Robert Christgau: Dean of American Rock Critics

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Pusha T

  • Fear of God II--Let Us Pray [GOOD/Decon/Re-Up Gang, 2011] A-
  • My Name Is My Name [Def Jam, 2013] A-
  • King Push: Darkest Before Dawn--The Prelude [Def Jam/G.O.O.D. Music, 2015] *
  • Daytona [G.O.O.D. Music EP, 2018] A

Consumer Guide Reviews:

Fear of God II--Let Us Pray [GOOD/Decon/Re-Up Gang, 2011]
You know him--runs Clipse Cocaine LLC with his sharp-voiced brother Malice, who want you to know that, in the hallowed tradition of Handsome Dick Manitoba, music is just a hobby for them. The grand beats are safer than the clenched, confining, arrogantly hookless minimalism of Hell Hath No Fury. But every mean word delivers, and with cameos from Tyler the Creator to 50 Cent it's as if he never went solo. Like it or not, the volume dealer who raps for pocket money remains a good act--does he sound miserable in his thousand-dollar sneakers. Of course, we who buy our footwear online may prefer the price of the mixtape where half these tracks surfaced last spring. So maybe it would be poetic to try and obtain this improved version free as well. He won't spray us. That's just talk. A-

My Name Is My Name [Def Jam, 2013]
The enduring artistic value of Pusha's clipped flow is how masterfully it evokes what Caucasians call a prick. There's no romance in his dope tales, no pleasure either. Where long ago Kelefa Sanneh observed that Jay-Z never told us how the champagne tasted, King All-I-Can-Be never drives the cars he treats better than his hoes. This is what ruthless acquisitiveness sounds like. To reduce it to music is a true achievement. But ask yourself whether it's what you want. Don't lie now. A-

King Push: Darkest Before Dawn--The Prelude [Def Jam/G.O.O.D. Music, 2015]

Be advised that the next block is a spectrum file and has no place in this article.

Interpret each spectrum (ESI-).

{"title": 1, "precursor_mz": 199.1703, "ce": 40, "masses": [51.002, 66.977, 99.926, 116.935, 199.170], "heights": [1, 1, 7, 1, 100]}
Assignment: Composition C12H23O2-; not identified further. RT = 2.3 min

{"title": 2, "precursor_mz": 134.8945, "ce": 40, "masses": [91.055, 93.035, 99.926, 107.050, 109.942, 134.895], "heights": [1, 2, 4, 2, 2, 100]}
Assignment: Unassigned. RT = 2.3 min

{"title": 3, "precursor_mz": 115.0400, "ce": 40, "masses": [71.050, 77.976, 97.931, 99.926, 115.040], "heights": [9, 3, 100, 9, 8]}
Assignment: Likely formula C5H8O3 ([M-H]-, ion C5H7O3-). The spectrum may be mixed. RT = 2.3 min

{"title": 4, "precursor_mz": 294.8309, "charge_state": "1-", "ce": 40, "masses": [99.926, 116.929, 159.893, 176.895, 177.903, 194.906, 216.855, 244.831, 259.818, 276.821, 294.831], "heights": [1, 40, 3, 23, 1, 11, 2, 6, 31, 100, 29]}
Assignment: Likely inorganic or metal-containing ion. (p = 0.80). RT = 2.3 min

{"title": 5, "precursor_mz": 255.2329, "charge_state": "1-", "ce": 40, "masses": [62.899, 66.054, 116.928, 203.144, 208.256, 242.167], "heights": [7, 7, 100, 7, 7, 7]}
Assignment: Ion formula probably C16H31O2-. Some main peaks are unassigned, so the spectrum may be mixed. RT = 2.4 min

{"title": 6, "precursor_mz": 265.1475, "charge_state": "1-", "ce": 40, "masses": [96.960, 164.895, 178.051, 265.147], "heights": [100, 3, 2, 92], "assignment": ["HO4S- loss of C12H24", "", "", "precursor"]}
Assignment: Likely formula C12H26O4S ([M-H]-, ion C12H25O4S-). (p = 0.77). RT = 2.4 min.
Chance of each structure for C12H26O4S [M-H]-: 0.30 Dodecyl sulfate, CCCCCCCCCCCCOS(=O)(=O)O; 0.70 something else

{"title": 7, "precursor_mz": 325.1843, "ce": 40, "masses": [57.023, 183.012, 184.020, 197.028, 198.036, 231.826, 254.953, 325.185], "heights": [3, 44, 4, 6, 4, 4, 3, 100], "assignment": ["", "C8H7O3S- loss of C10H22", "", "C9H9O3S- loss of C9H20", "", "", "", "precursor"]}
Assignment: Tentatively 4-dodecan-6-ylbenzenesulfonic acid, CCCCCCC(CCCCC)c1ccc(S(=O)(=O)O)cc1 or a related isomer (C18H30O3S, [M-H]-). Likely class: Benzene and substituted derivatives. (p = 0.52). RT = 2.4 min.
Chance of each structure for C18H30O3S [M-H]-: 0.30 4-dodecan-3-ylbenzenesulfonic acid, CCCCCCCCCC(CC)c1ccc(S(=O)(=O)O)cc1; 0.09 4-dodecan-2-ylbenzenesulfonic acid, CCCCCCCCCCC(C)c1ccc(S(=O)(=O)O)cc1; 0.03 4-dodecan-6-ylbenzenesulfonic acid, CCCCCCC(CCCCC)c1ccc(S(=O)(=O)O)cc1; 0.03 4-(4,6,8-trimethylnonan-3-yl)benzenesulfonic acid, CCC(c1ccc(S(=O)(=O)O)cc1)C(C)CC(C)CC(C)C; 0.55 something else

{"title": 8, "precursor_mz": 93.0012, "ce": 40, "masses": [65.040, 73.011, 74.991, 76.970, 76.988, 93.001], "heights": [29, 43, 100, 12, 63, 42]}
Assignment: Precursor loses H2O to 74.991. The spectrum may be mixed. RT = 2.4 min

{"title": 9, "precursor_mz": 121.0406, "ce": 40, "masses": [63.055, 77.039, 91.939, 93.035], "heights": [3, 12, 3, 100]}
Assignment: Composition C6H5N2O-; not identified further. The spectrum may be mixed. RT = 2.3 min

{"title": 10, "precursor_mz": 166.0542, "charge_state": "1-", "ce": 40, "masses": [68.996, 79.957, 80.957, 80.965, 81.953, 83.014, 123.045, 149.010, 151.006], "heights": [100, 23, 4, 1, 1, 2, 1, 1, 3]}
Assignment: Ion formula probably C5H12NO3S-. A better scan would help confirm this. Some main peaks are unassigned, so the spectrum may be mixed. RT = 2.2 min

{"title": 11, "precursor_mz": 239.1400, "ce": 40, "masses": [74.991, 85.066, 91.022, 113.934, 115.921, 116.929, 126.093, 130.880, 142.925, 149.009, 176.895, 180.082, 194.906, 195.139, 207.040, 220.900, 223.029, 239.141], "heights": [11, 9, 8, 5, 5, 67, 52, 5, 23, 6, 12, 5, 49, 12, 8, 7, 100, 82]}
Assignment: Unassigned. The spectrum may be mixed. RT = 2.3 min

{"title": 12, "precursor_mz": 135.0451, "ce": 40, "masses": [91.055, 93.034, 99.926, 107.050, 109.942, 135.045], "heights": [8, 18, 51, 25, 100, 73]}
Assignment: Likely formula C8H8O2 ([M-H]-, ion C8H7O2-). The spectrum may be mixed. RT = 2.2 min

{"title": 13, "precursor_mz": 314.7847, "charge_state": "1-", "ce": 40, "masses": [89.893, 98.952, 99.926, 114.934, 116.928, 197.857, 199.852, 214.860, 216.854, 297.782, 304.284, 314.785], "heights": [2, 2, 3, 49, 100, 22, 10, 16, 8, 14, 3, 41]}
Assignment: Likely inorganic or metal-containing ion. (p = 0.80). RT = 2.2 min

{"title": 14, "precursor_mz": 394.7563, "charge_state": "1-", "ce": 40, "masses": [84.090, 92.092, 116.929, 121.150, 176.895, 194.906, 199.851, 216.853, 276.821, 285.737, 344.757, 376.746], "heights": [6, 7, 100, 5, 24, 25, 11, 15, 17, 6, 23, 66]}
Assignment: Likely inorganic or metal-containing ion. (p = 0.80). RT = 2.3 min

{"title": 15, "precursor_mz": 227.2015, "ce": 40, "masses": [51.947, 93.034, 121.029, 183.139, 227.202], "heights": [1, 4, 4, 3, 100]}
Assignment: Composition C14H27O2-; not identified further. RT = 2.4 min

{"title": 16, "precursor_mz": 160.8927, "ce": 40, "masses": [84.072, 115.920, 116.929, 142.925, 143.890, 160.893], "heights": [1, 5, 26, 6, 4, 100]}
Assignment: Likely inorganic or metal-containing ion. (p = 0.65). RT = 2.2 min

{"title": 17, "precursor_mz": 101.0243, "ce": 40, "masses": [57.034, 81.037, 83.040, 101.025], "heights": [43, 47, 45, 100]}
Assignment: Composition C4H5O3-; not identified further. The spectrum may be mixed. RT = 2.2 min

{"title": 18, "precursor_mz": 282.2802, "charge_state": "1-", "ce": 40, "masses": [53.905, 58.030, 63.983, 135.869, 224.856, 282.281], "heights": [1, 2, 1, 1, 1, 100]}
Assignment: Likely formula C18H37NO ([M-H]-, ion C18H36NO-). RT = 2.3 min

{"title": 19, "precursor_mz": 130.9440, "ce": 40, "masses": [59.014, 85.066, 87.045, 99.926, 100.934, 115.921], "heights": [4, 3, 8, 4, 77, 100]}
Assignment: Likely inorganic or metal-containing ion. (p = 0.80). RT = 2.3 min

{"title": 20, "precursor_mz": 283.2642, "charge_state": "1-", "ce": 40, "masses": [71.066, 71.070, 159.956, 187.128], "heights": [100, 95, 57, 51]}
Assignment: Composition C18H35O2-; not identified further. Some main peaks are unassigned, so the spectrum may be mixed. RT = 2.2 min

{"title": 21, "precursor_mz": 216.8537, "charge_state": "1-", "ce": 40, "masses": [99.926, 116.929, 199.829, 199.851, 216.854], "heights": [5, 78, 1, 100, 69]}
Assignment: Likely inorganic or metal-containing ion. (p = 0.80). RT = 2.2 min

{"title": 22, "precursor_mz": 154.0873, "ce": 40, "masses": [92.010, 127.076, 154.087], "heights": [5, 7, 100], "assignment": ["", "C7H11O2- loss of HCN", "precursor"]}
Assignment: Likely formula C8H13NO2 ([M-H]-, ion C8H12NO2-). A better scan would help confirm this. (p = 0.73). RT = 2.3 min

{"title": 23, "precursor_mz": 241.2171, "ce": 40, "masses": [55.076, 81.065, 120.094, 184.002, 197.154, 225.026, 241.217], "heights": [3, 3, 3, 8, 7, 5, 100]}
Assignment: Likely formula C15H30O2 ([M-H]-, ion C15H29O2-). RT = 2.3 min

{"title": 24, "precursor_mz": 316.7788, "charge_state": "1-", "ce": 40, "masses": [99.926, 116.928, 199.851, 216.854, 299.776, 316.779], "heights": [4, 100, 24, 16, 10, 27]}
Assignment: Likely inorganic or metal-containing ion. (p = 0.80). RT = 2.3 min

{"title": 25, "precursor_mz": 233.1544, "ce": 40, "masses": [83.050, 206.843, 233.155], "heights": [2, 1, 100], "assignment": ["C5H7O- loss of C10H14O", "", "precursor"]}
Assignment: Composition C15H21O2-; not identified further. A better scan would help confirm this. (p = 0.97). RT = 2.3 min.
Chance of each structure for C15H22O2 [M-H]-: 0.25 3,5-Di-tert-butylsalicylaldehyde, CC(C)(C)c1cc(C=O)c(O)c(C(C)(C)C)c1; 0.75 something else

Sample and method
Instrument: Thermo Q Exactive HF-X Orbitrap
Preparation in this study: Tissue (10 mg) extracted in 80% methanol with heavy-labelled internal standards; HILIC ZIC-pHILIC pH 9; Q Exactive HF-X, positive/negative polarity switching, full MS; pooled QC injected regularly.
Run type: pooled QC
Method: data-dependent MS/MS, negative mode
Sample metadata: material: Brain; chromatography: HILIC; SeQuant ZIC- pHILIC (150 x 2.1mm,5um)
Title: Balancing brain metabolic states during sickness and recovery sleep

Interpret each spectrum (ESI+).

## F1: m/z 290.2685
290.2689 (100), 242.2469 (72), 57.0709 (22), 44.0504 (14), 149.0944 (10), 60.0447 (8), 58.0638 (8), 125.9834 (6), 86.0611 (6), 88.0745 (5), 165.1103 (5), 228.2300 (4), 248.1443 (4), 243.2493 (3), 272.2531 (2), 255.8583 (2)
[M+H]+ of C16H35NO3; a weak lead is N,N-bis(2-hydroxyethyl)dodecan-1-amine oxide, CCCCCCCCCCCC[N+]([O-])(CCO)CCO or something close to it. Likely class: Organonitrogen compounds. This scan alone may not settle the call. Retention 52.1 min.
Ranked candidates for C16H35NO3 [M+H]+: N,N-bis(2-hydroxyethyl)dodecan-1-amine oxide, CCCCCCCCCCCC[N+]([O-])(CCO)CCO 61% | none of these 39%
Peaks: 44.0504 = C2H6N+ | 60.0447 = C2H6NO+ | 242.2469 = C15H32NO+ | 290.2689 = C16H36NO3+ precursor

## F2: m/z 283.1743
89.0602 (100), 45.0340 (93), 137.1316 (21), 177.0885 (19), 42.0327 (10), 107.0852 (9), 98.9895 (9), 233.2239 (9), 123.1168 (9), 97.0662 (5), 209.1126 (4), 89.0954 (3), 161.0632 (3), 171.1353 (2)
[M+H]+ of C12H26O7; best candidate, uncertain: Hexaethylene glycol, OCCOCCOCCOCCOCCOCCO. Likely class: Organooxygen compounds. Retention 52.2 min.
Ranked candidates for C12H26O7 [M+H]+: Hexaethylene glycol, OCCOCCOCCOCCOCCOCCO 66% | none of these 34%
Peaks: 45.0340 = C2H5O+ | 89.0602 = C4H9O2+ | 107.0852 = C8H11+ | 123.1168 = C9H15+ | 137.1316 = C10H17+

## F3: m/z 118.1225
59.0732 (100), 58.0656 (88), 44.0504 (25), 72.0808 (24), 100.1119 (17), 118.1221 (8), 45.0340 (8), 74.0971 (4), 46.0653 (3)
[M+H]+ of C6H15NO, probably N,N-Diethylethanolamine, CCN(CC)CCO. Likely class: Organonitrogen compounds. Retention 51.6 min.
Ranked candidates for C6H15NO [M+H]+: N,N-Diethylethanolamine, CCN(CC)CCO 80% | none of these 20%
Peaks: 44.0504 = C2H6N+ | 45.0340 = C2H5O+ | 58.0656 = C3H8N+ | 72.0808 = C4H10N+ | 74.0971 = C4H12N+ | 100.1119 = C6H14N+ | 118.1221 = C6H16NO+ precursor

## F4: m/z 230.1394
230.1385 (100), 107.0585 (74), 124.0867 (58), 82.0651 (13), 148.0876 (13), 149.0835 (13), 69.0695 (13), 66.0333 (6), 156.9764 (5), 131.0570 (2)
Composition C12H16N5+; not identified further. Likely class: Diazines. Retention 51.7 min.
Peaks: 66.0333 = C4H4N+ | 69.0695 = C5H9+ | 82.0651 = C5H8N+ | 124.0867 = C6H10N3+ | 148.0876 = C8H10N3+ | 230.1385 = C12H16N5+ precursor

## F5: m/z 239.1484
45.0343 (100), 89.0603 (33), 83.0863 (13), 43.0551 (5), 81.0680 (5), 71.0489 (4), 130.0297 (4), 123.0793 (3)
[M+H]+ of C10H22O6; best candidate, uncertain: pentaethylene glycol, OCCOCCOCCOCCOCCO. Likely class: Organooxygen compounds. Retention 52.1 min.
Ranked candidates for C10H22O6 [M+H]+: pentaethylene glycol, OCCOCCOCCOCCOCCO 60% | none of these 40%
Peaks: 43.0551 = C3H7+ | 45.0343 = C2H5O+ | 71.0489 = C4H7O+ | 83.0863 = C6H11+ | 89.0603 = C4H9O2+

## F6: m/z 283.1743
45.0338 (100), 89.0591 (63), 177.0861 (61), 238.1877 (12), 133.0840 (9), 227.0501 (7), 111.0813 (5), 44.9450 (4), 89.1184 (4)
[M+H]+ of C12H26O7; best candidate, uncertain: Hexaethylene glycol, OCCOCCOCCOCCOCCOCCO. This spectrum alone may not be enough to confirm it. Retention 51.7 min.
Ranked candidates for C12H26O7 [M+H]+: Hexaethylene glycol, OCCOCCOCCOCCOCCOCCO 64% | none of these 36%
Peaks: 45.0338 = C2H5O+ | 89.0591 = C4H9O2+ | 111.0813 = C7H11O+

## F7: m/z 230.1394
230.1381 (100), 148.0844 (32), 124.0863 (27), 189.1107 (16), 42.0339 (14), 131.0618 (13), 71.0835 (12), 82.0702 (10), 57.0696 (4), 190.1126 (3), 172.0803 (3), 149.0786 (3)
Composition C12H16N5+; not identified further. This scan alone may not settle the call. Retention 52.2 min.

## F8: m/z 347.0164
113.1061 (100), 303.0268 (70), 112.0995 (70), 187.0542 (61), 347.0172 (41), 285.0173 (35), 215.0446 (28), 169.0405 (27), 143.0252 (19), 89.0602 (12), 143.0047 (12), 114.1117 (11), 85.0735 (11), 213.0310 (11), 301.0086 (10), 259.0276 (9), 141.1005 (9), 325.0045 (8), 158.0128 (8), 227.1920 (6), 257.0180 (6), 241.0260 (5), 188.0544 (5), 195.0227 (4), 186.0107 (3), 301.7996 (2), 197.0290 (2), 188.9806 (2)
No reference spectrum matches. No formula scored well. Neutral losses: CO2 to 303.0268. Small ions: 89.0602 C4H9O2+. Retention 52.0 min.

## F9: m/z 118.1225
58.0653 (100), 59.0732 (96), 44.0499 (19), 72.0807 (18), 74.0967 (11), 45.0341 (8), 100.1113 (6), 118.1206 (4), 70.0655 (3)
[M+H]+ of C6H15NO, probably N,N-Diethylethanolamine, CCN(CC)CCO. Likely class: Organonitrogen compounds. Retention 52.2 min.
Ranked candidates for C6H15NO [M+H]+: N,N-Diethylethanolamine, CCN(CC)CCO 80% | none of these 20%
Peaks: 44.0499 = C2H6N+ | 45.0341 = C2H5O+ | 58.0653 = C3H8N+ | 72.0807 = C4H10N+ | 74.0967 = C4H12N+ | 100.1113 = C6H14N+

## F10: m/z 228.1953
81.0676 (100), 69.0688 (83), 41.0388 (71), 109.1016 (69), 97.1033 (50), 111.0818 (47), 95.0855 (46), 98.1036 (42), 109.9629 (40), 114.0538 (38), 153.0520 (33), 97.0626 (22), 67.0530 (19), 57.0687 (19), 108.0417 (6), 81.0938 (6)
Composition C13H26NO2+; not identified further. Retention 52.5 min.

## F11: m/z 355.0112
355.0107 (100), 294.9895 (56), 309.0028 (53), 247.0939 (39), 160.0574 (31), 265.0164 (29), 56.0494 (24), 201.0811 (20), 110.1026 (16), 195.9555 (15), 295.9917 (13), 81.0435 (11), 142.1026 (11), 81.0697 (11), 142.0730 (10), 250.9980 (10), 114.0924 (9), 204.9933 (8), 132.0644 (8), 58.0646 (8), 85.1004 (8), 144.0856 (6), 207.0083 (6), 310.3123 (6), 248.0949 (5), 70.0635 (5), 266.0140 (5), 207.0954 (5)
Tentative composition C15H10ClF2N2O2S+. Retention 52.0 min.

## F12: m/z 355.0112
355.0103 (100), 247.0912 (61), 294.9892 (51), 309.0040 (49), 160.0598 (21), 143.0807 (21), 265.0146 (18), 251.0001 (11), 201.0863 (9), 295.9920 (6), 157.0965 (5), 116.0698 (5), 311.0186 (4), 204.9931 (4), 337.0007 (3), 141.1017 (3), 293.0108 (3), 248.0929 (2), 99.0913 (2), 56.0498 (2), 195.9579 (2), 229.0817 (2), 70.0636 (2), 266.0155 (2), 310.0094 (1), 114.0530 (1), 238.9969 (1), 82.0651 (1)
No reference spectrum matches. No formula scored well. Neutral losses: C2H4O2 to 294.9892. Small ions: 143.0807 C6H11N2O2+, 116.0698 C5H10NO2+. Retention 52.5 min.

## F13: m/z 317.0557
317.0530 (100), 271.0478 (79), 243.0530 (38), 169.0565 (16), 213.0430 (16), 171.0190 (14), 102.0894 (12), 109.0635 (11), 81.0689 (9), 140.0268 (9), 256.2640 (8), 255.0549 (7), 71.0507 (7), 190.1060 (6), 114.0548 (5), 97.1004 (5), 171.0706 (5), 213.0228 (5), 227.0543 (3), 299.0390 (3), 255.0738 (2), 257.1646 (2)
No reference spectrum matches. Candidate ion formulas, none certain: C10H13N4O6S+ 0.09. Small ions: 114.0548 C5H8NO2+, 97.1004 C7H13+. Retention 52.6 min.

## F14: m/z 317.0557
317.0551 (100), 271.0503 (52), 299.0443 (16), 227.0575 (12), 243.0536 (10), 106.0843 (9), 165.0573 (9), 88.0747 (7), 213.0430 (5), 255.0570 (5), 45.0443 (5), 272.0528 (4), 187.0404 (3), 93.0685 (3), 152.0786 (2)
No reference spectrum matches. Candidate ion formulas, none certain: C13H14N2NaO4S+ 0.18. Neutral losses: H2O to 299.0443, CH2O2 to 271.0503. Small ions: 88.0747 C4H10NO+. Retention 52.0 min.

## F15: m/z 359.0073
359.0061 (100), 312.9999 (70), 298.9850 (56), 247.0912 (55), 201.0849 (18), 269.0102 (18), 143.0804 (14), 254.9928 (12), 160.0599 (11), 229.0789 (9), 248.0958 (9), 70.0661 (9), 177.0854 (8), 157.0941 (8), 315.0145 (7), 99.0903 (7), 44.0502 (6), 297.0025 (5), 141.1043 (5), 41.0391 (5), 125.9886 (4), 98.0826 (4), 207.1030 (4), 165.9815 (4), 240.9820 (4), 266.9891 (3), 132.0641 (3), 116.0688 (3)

Well-bent Timbeats back the usual easy coca lies/hard coca truths and are docked a notch for arrogating Freddie Gray and Public Enemy into the kind of protest rap I thought he was too real for. ("Crutches, Crosses, Caskets," "Retribution") *

Daytona [G.O.O.D. Music EP, 2018]
G.O.O.D. Music's weekly-EP gimmick was basically a neat excuse to fuck around and call it art. But as a compression device, the seven-song limit was perfect for framing and accentuating its CEO's narrow strengths in an opener the series never got near to topping. Pusha's verbal pride is a formal passion that rejects both excess and half measures as he enunciates every syllable in his impassive, sibilant flow, and no objective observer would deny how skilled he is at narrativizing the cocaine hustle. But where 45 minutes of his unflinching tales wear ordinary humans out, the EP format compels him to hone every line, as in, oh: "If you ain't energized like the bunny for drug money / Or been paralyzed by the sight of a drug mummy / This ain't really for you, this for the Goya Montoya / Who said I couldn't stop, then afforded me all the lawyers." It also helps that the label owner provides the hardest and simplest beats he's stooped to in years. And that Pusha hates Drake so much he compares him to Trump. A